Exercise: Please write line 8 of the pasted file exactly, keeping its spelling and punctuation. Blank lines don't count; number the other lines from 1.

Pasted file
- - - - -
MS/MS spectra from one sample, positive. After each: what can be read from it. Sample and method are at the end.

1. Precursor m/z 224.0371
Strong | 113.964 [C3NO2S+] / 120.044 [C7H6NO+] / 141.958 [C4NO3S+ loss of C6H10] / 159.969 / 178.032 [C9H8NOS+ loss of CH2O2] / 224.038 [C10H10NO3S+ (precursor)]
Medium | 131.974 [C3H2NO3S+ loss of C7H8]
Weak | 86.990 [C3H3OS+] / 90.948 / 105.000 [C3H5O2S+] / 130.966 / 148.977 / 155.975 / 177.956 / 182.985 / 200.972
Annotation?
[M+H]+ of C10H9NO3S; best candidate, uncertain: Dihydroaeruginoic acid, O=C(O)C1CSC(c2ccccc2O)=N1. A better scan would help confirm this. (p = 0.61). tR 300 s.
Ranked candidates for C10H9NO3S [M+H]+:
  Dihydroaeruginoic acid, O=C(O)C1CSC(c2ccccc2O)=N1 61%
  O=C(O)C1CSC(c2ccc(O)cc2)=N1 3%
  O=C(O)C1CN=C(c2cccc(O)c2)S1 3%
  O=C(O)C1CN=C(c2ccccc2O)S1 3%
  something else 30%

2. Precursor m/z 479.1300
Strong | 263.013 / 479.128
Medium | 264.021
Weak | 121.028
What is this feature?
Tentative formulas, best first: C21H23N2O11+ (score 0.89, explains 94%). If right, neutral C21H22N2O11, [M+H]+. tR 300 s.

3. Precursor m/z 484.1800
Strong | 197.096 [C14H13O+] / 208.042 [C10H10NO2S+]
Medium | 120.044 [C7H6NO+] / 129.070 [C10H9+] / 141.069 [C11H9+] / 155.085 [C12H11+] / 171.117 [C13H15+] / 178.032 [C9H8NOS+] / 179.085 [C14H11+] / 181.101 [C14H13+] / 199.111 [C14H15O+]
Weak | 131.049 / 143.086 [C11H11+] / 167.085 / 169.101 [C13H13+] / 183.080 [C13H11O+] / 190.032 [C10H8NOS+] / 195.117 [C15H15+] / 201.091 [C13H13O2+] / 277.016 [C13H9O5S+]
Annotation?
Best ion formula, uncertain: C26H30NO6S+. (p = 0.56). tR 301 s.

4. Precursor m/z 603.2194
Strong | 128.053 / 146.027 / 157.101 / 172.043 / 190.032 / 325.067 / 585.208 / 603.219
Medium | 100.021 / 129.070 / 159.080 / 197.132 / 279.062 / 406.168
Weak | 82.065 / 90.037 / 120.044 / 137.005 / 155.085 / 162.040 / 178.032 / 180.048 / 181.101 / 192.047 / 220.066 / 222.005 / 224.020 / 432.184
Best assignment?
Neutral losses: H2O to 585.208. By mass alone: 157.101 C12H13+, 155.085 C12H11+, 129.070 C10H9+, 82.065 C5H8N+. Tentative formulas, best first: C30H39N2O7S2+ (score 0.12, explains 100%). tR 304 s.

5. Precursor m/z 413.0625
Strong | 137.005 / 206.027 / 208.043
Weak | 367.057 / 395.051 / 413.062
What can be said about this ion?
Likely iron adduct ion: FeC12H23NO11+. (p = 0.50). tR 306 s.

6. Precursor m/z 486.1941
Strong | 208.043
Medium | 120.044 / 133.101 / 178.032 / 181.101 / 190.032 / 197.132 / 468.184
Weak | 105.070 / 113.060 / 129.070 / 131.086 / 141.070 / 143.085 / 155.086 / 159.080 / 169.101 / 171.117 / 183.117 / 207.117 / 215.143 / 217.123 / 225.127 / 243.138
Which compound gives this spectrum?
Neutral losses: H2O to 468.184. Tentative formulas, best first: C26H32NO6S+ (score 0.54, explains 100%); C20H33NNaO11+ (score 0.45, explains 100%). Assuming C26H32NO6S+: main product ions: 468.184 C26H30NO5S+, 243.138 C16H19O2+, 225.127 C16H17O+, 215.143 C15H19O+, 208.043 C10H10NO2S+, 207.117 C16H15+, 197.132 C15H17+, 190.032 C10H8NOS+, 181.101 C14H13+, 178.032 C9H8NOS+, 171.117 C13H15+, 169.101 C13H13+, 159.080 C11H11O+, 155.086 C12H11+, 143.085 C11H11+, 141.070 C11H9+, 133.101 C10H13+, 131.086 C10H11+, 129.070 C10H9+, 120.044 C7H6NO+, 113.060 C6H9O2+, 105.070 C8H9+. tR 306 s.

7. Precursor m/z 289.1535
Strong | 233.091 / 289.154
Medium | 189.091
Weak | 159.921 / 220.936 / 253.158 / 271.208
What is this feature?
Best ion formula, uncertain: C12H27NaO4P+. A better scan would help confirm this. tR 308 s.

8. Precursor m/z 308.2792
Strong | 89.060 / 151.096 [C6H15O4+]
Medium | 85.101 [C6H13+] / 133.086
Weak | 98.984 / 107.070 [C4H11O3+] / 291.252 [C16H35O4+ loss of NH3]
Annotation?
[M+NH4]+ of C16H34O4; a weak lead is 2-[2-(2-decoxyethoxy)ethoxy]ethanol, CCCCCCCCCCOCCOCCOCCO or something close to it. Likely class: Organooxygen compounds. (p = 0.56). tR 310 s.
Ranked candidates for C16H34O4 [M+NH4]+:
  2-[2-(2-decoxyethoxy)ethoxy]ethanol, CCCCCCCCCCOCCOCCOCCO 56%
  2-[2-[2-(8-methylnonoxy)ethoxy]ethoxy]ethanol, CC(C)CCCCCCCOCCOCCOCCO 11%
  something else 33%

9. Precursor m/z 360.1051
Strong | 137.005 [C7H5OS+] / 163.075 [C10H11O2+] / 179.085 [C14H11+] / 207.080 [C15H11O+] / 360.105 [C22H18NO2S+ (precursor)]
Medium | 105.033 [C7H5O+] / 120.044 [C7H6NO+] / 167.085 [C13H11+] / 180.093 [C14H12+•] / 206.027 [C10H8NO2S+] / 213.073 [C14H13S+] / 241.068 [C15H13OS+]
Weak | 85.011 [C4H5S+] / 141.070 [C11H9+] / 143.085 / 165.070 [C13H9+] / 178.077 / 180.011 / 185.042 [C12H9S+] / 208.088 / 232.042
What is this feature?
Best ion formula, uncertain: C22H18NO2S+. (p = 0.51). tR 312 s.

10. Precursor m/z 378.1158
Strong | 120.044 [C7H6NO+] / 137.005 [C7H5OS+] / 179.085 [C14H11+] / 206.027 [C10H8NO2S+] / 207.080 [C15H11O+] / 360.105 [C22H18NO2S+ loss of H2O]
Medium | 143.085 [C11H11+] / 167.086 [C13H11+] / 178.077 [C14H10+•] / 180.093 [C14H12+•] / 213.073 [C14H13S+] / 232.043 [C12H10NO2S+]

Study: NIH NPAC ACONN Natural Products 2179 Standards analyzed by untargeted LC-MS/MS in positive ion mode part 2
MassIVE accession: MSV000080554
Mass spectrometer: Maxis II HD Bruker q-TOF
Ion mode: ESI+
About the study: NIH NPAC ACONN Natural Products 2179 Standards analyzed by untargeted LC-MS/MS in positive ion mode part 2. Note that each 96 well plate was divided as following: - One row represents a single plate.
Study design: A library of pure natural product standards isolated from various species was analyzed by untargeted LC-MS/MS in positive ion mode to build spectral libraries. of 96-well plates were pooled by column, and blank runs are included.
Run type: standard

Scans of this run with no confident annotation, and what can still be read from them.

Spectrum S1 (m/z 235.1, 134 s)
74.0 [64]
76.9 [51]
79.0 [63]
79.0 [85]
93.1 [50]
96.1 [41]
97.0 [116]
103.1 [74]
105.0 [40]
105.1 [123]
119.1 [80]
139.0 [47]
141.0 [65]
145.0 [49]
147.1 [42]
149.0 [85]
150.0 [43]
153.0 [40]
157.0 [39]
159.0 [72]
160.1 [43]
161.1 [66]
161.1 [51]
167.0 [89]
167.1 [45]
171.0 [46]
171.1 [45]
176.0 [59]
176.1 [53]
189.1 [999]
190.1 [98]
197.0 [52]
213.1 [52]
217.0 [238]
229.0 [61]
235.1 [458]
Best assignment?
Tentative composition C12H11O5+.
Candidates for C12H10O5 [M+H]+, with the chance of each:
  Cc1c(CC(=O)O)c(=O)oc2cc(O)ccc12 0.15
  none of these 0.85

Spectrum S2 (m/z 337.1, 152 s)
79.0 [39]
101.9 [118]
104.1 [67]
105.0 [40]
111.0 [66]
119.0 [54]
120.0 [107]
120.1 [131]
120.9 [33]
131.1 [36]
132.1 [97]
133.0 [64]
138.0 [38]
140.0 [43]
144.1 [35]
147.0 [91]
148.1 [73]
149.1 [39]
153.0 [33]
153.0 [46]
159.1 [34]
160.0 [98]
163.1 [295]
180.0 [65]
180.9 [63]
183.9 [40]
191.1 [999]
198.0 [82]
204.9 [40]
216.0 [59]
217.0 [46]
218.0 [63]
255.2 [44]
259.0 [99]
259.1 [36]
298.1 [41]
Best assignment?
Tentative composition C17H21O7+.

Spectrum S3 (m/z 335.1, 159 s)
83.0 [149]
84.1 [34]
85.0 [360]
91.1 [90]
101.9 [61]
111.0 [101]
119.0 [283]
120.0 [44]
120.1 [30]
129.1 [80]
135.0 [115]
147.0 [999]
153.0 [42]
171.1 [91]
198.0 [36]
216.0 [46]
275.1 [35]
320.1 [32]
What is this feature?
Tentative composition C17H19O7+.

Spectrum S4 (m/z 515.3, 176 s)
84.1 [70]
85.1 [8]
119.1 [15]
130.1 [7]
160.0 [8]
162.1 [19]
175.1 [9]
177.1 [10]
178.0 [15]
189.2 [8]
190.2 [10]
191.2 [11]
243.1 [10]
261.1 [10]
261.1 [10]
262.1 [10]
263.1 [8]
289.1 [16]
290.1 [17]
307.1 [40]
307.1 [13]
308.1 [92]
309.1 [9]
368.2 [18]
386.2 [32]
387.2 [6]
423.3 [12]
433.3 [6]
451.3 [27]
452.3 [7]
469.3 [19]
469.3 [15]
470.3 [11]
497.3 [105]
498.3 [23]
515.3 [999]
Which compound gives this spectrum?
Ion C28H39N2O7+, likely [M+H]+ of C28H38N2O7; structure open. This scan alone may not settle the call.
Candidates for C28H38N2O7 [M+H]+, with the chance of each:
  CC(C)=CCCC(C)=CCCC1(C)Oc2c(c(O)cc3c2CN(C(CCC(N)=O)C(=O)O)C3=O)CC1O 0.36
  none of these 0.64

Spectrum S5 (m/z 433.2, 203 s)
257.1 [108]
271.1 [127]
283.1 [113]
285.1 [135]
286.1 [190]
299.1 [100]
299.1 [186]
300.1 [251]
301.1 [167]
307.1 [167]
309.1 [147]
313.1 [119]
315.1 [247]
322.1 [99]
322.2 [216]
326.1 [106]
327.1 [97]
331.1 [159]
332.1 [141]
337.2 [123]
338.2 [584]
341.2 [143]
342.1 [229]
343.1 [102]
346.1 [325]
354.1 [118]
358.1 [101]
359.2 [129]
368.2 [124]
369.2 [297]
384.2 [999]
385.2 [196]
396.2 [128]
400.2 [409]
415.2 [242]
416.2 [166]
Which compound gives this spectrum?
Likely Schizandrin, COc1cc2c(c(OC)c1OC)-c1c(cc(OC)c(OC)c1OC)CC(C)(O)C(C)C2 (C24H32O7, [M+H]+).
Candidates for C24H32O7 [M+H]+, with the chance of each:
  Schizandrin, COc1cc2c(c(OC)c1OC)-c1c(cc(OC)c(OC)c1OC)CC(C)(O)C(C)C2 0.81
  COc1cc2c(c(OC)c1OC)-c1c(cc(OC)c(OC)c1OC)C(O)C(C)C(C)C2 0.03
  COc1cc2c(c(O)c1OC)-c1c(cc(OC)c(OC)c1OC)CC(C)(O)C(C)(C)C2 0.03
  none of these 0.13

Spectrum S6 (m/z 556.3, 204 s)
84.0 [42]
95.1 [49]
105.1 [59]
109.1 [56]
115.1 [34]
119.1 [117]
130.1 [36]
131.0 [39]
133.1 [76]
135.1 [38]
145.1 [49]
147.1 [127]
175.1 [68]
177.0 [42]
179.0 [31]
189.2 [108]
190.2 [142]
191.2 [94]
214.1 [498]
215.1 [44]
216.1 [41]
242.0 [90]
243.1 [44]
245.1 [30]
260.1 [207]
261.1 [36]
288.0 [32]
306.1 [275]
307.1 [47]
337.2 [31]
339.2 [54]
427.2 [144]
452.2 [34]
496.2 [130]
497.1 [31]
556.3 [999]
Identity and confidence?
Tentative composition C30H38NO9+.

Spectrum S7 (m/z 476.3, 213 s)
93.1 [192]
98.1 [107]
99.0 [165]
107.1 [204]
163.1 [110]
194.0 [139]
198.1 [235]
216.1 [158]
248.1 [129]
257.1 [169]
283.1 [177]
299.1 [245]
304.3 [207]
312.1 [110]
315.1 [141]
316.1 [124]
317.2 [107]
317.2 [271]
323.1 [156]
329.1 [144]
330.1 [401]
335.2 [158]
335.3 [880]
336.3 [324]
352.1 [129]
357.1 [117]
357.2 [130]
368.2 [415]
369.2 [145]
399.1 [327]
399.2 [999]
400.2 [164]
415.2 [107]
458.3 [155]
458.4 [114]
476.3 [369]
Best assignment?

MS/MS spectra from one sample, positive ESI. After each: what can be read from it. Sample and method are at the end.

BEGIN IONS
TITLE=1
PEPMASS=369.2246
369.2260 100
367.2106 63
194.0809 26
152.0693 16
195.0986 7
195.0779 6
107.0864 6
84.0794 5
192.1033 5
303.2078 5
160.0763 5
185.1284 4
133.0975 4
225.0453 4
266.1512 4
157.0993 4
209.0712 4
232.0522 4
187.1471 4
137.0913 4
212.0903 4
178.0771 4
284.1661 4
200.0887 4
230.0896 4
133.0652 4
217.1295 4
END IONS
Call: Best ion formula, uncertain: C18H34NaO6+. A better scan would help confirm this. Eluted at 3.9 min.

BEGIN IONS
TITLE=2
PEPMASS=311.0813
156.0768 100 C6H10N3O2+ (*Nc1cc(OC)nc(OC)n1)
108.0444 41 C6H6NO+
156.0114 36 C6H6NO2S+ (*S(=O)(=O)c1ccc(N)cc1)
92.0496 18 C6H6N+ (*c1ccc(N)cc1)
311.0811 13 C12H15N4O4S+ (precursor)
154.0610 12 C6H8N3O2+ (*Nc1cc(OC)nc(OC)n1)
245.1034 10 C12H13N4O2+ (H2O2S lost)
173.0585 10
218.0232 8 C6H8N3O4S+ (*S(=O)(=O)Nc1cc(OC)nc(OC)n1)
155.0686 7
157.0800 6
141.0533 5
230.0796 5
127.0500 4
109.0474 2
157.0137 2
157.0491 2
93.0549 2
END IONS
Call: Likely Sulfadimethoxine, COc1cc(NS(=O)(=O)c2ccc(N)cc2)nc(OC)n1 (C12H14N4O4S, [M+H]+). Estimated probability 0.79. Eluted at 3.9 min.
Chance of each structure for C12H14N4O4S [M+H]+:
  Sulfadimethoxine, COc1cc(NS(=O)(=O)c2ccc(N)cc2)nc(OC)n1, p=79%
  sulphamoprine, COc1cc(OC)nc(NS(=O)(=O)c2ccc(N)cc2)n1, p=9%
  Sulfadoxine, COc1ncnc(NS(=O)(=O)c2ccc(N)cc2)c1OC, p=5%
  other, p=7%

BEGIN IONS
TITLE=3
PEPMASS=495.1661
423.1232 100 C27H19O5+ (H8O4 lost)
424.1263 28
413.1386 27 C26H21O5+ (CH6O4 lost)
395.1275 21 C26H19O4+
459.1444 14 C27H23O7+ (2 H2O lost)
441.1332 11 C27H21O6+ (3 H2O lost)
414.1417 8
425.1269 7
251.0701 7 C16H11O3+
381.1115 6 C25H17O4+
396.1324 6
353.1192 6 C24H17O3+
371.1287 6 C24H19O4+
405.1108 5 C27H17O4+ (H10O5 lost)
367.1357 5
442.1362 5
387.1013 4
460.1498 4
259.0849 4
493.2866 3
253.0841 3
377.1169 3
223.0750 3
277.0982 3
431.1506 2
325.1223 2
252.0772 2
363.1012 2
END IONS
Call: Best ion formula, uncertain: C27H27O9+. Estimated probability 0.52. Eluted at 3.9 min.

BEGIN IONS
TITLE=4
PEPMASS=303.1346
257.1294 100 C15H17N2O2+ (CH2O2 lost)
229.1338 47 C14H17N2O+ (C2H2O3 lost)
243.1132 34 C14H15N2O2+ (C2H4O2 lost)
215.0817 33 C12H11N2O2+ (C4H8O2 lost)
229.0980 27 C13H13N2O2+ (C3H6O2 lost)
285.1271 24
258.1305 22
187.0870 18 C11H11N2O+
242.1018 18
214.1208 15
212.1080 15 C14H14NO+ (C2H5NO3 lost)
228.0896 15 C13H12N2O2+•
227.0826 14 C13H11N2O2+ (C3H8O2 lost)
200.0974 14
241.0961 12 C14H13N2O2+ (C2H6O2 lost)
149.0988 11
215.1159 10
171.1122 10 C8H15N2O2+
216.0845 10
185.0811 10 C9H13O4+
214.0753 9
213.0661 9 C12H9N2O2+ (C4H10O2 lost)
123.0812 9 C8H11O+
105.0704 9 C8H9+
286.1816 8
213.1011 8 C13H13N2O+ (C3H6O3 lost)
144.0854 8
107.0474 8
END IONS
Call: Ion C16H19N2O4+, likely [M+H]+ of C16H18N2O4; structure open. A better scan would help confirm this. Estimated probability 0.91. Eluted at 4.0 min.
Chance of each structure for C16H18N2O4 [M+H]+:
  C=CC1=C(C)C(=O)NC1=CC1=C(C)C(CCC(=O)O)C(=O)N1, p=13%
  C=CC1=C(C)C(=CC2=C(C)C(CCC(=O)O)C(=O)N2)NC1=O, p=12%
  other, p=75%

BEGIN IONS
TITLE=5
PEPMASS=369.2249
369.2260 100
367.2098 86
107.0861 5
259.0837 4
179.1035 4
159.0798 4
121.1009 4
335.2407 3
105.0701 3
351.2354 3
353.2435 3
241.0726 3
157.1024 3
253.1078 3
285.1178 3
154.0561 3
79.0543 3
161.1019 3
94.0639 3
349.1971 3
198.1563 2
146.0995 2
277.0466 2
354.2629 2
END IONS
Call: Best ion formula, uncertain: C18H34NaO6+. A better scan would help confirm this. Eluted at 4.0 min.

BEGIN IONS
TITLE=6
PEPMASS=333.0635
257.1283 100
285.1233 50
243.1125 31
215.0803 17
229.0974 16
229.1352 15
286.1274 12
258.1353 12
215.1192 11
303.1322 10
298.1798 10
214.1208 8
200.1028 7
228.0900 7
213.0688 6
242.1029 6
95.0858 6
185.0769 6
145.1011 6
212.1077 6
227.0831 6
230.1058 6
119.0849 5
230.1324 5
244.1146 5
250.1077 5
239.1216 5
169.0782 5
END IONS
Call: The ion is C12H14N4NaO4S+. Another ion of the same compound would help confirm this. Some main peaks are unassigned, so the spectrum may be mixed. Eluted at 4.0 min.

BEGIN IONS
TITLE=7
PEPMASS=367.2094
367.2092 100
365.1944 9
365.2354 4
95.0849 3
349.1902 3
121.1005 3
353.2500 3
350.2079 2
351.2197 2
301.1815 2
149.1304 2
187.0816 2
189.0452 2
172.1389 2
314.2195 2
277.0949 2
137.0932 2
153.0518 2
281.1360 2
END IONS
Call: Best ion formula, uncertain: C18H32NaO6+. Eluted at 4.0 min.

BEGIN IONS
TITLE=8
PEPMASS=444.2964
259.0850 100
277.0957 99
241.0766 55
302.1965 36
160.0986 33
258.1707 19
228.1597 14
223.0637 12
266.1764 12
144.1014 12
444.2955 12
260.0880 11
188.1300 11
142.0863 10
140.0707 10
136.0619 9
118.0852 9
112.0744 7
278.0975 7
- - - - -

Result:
Ranked candidates for C10H9NO3S [M+H]+: